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The Passing of Years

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Boromir woke him with a kiss. Beyond the windows, the sky was still dark, with only the faintest shimmer beginning to fade the stars. "Good morning, Faramir," his brother murmured. "Come, quickly, before our tutors are awake."

Leading Faramir through the courtyard and down to the stables, where they mounted their horses, Boromir was silent; silent, too, as they ride through the gates of the still-waking city and across the fields.

The copse of trees was very old, yet Faramir had never ridden into them before, and strangely he had never thought to ask why they remained, surrounded by open meadows. In the midst of the thicket lay a ruined statue, legs and arms shattered, though the features were intact.

For a long while Faramir stood staring at the face, forgetting his brother's presence. The statue, he was certain, must have been the image of a king, though it bore no crown. Stone eyes gazed back, unseeing, and Faramir felt suddenly that he was in the presence of the familiar. "Who are you?" he asked, and was startled by the surprised laugh behind him.

"One of the ancient lords of this land, I think, though no man alive can say which," Boromir replied. "I knew that you would want to see. Long have I wondered what these trees concealed; I do not think that even Father knows, and the men do not come here, out of some long-held dread of the secret."

Faramir looked once more into the ageless face of the nameless man, unable to escape the sense that he knew him -- or would know him. In the eyes he thought he saw an image he had known before...his grandfather perhaps, or the likeness of one of the kings of old from one of the books in the library. But the light beyond the trees was beginning to fill the sky, and his dreamlike wonder faded with the dawn.

"What made you think to bring me here?" he demanded.

"A dream," his brother replied brusquely. "I saw the fields, and the copse, and when I rode in, I saw this man in life, with you by his side. I do not know what it means."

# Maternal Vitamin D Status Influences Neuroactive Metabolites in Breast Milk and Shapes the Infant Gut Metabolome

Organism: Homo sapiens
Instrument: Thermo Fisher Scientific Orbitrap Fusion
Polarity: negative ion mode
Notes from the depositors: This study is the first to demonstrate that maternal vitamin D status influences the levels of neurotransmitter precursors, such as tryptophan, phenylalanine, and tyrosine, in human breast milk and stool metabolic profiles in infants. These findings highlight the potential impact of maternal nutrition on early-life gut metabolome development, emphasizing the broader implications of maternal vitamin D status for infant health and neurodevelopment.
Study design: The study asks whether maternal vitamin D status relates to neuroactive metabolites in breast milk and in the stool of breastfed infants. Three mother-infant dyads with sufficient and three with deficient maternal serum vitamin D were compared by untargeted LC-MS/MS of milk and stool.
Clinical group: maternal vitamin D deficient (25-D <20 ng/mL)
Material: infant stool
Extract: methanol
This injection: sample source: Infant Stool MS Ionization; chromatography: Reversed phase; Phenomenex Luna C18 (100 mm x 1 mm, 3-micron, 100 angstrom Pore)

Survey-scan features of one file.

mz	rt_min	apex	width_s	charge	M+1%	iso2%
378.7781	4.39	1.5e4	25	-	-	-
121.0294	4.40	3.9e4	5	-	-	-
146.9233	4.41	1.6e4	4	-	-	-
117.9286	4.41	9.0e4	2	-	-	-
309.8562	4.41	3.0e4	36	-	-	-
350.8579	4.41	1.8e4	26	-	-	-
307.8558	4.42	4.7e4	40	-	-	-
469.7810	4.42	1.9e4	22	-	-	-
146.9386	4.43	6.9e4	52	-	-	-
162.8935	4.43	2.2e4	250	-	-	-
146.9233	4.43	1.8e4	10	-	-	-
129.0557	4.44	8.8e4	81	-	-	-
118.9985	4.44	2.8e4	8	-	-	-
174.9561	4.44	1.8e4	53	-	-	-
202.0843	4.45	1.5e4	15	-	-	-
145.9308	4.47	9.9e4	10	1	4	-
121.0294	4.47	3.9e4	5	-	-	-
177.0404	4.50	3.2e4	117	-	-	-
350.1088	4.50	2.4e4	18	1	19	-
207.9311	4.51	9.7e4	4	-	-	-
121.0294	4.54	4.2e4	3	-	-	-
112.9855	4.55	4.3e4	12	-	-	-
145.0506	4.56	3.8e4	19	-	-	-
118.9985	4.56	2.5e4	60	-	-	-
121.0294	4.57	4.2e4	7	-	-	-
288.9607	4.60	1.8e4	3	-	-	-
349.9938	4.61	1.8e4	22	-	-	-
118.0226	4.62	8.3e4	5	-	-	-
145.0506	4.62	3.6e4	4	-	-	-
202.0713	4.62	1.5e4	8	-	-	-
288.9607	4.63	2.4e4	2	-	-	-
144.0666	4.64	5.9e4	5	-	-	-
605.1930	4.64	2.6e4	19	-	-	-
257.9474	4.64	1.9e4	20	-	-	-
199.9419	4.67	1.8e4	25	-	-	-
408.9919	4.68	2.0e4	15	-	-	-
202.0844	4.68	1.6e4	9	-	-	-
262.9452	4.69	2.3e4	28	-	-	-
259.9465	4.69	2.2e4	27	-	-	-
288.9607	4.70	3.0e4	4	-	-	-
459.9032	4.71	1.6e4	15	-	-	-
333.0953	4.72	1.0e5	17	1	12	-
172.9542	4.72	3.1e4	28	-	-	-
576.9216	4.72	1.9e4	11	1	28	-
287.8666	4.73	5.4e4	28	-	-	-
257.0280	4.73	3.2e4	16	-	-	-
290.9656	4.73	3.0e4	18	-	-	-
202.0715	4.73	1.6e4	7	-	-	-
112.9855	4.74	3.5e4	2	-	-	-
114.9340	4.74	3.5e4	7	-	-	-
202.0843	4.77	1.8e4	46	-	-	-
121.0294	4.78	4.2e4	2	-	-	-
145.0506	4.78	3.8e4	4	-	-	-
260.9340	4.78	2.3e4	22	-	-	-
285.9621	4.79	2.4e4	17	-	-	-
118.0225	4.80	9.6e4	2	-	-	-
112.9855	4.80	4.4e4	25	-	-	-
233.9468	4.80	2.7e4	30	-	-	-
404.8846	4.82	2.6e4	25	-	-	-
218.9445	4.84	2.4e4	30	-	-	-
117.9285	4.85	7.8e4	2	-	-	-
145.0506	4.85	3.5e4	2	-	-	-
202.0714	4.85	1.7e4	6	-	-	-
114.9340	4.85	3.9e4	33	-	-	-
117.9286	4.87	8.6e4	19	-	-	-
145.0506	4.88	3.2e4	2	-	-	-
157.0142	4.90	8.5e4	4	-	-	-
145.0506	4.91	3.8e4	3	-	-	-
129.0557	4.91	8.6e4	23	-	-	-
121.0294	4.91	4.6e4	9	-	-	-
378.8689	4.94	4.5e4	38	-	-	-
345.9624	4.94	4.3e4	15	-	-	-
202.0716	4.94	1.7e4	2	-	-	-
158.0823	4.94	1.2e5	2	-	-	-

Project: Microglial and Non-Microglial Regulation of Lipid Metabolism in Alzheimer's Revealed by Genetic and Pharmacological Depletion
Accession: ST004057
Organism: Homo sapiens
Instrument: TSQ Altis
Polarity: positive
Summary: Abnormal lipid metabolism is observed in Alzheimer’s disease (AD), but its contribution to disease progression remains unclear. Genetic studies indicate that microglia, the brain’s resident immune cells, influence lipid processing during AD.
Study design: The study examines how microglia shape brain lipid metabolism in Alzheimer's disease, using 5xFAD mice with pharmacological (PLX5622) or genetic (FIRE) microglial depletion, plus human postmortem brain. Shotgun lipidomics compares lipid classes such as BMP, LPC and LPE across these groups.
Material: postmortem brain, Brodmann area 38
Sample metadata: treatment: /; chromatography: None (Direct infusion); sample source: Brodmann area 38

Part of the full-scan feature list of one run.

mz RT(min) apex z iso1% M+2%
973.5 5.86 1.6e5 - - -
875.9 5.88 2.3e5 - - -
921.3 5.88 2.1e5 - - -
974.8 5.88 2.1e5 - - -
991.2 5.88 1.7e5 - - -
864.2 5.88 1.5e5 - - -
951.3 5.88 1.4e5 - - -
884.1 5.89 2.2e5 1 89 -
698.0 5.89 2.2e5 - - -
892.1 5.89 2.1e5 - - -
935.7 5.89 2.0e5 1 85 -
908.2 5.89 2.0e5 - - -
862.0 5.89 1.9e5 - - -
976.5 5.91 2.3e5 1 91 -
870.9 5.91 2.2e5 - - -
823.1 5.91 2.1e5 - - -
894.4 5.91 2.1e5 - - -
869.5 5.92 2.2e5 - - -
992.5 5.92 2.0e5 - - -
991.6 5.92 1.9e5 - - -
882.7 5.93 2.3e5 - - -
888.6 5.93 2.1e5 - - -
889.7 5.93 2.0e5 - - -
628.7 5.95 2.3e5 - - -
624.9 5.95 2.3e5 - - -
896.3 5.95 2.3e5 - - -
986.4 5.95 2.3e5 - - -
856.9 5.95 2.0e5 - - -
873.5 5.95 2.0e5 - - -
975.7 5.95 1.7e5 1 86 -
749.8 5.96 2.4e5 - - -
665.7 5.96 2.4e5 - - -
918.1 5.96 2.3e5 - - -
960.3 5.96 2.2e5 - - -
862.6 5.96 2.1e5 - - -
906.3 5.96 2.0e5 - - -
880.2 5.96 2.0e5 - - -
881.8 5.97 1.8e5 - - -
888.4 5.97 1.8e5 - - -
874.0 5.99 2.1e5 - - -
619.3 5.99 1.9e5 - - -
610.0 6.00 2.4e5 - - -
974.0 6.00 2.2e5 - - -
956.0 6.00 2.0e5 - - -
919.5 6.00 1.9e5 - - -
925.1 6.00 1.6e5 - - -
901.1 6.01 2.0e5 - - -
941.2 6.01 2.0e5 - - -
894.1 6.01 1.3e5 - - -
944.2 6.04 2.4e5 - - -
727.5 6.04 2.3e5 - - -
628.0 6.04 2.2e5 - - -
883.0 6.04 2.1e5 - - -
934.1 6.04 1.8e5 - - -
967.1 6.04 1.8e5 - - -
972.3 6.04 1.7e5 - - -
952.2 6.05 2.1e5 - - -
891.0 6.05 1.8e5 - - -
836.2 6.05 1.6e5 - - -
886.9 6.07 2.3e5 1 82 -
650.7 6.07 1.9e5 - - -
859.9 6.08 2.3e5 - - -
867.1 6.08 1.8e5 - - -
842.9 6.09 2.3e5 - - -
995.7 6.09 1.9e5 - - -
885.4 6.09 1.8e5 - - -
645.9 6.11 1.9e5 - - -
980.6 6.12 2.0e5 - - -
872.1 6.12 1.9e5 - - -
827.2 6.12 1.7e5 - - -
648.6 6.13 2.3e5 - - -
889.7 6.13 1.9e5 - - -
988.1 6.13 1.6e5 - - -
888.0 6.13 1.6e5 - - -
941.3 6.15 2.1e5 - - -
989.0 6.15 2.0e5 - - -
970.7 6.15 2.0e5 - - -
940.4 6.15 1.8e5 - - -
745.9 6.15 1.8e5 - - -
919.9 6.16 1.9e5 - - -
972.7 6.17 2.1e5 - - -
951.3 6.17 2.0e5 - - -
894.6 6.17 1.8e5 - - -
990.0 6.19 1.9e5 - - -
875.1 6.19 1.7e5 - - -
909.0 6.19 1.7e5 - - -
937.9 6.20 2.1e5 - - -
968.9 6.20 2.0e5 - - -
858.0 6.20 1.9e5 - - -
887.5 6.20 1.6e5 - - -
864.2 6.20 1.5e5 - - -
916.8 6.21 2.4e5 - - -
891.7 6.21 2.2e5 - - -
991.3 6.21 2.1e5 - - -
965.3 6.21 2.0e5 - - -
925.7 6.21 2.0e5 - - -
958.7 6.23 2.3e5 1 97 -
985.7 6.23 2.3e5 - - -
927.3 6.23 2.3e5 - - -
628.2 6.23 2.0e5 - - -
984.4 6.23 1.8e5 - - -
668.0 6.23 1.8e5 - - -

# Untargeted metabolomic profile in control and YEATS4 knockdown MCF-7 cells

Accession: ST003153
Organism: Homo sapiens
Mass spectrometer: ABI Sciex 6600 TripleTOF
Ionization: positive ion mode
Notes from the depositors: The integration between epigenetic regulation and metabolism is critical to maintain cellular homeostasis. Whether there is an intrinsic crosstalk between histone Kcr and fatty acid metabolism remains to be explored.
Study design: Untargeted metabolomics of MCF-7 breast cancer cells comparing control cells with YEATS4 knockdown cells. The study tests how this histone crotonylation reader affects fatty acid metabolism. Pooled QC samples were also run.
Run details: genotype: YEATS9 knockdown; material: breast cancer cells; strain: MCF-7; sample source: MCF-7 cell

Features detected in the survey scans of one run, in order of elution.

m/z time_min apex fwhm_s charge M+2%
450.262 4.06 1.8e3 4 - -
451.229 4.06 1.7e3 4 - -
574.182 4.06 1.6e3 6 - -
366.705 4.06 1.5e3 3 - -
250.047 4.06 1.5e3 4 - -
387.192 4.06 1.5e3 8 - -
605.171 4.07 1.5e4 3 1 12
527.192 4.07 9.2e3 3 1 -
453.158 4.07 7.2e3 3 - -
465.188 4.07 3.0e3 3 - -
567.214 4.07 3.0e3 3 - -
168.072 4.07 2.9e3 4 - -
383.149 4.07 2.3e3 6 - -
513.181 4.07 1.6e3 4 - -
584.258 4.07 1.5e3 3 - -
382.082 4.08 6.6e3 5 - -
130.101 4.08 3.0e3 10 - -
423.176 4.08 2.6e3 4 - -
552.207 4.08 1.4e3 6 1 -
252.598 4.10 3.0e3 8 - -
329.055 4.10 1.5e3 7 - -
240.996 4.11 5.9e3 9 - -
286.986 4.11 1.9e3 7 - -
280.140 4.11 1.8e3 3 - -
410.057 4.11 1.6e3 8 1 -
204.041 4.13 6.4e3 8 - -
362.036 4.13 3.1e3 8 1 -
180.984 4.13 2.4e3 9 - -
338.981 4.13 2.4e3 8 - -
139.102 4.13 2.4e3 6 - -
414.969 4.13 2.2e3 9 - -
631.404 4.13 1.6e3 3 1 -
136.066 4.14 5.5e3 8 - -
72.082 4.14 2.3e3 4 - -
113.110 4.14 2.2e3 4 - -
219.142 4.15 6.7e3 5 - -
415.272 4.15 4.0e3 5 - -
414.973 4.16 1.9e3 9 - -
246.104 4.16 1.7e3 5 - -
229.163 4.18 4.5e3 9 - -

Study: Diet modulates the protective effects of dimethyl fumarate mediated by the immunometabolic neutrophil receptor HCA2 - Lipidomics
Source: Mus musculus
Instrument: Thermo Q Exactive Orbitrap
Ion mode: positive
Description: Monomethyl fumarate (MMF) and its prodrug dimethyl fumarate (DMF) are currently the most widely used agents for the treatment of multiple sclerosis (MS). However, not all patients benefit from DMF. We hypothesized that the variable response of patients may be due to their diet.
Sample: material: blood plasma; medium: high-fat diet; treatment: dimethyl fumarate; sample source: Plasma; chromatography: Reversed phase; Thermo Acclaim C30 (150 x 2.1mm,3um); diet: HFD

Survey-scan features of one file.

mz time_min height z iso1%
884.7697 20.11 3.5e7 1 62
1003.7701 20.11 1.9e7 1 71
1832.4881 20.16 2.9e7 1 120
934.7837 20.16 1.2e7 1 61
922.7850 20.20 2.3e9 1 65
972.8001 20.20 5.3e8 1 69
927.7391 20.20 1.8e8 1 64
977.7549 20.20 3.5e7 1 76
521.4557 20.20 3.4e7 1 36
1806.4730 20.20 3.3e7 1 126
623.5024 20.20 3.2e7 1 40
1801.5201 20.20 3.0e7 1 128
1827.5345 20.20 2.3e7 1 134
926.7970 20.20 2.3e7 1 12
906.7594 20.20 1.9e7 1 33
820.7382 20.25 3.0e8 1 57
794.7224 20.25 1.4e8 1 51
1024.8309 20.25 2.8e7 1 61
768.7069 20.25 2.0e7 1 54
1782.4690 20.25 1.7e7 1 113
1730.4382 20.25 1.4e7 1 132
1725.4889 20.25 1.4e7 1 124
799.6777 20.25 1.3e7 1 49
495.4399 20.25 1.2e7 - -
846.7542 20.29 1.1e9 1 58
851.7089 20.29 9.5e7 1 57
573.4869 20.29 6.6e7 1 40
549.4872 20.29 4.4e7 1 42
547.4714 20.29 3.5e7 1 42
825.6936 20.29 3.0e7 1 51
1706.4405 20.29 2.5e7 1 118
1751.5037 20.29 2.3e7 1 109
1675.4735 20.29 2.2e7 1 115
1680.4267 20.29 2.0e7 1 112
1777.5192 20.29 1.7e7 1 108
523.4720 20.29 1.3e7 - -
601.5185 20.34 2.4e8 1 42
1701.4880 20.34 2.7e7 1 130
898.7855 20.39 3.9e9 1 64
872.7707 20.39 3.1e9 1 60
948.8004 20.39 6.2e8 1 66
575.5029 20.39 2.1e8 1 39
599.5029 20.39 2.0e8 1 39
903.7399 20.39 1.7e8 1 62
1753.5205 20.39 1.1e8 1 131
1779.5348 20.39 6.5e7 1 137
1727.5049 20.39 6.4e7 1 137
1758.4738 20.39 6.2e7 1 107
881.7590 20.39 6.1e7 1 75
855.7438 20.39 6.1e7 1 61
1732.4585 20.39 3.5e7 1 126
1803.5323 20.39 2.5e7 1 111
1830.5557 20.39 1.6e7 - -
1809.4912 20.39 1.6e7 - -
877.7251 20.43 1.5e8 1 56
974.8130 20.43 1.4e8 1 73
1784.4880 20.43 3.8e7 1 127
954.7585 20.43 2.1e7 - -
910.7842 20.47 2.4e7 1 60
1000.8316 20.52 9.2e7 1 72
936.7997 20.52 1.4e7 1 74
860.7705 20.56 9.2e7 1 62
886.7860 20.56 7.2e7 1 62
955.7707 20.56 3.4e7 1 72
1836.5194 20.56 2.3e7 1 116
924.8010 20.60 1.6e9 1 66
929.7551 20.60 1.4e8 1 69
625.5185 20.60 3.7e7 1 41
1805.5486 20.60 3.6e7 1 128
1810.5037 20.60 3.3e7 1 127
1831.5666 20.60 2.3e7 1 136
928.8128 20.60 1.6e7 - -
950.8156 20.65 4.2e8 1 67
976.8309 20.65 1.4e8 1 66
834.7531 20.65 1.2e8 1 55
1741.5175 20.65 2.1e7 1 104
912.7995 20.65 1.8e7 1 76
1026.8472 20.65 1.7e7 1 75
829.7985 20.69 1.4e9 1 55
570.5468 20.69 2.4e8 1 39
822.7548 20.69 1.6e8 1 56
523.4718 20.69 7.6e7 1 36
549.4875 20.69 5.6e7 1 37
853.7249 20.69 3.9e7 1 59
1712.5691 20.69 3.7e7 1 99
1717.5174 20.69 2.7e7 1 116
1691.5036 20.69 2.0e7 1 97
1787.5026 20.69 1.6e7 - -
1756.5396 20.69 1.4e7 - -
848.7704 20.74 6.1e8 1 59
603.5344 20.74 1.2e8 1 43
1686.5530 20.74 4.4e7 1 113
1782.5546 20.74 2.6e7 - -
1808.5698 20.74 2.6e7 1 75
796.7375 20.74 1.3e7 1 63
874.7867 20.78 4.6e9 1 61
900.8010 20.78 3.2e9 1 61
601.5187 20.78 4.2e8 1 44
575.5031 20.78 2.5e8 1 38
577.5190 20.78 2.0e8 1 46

"Nor do I." Faramir reached to touch the stone, surprised to find it warm beneath his fingers. "But I thank you. I feel as if I have known him."

Then, smiling, Boromir pulled a blanket from his pack and spread it on the ground, beckoning Faramir. He had fruit and a flask among his things, biscuits stolen from the kitchen...and a bottle of sweet oil hidden in a pocket.

"Would he not take offense?" asked Faramir, slightly shocked, nodding at the statue. "Perhaps this grove is sacred."

"Yet if he loves this land, then he must also love you," Boromir whispered with certainty. "I do not think that he will mind. Happy birthday, my brother."

~~~~

Aragorn wakes him with a kiss. Beyond the windows, the sky is still dark, with only the faintest shimmer beginning to fade the stars. "Good morning, Faramir," his king murmurs. "Come, quickly, before our families are awake."

Leading Faramir through the courtyard and down to the stables, where they mount their horses, Aragorn is silent; silent, too, as they ride through the gates of the still-waking city and across the fields.

The copse of trees has stood here all his life, yet Faramir has ridden into only once before, and he has still never asked why they remain, surrounded by open meadows. In the midst of the thicket he finds the ruined statue, untouched by the armies of Mordor, its features unchanged since he was little more than a youth.

For a long while Faramir stands staring at the face, forgetting his lord's presence. The statue, he still believes, must be the image of a king, though it bears no crown. Stone eyes gaze back, and Faramir knows suddenly that he is in the presence of the familiar. "Who are you?" he asks again, and is unsurprised by the laugh behind him.

"One of our common ancestors, I think, though perhaps not even an elf could say which," Aragorn replies. "The men do not come here, out of some long-held dread of the secret, but I wanted to see it with you."

Faramir looks once more into the ageless face of the nameless man and knows him, even if he has no name to put to the statue. In the eyes he thinks he sees images of those he has known before...his brother, his father, the first Steward, the last King, the line stretching back to Numenor. He looks at Aragorn and it is much the same: the history of their people contained in one man. But the light beyond the trees is beginning to fill the sky, and his dreamlike certainty fades with the dawn.

"How did you know to bring me here?" he demands.

"Boromir told me," the King replies simply. "He spoke of the fields, and the copse, and the statue. He said that he had dreamed of seeing this man in life, with you by his side, but I do not know what it means."

"I do." Faramir reaches to touch the stone, but it feels cold beneath his fingers. Turning, he reaches for Aragorn's hand instead, swallowing his tears. "And I thank you. You have brought my brother back to me, and my father as he was, and all the Stewards and Kings before him."

Then, smiling, Aragorn pulls a blanket from his pack and spreads it on the ground, beckoning Faramir. He has berries and a flagon among his things, sweets stolen from the kitchen...and a bottle of sweet oil hidden in a pocket.

"You would celebrate here?" asks Faramir, nodding at the statue. "I have always believed that this grove must be sacred."

"Yet if he loves Gondor, then he must also love you," Aragorn whispers without hesitation. "I think he would wish his blessing upon you. Happy birthday, my Steward."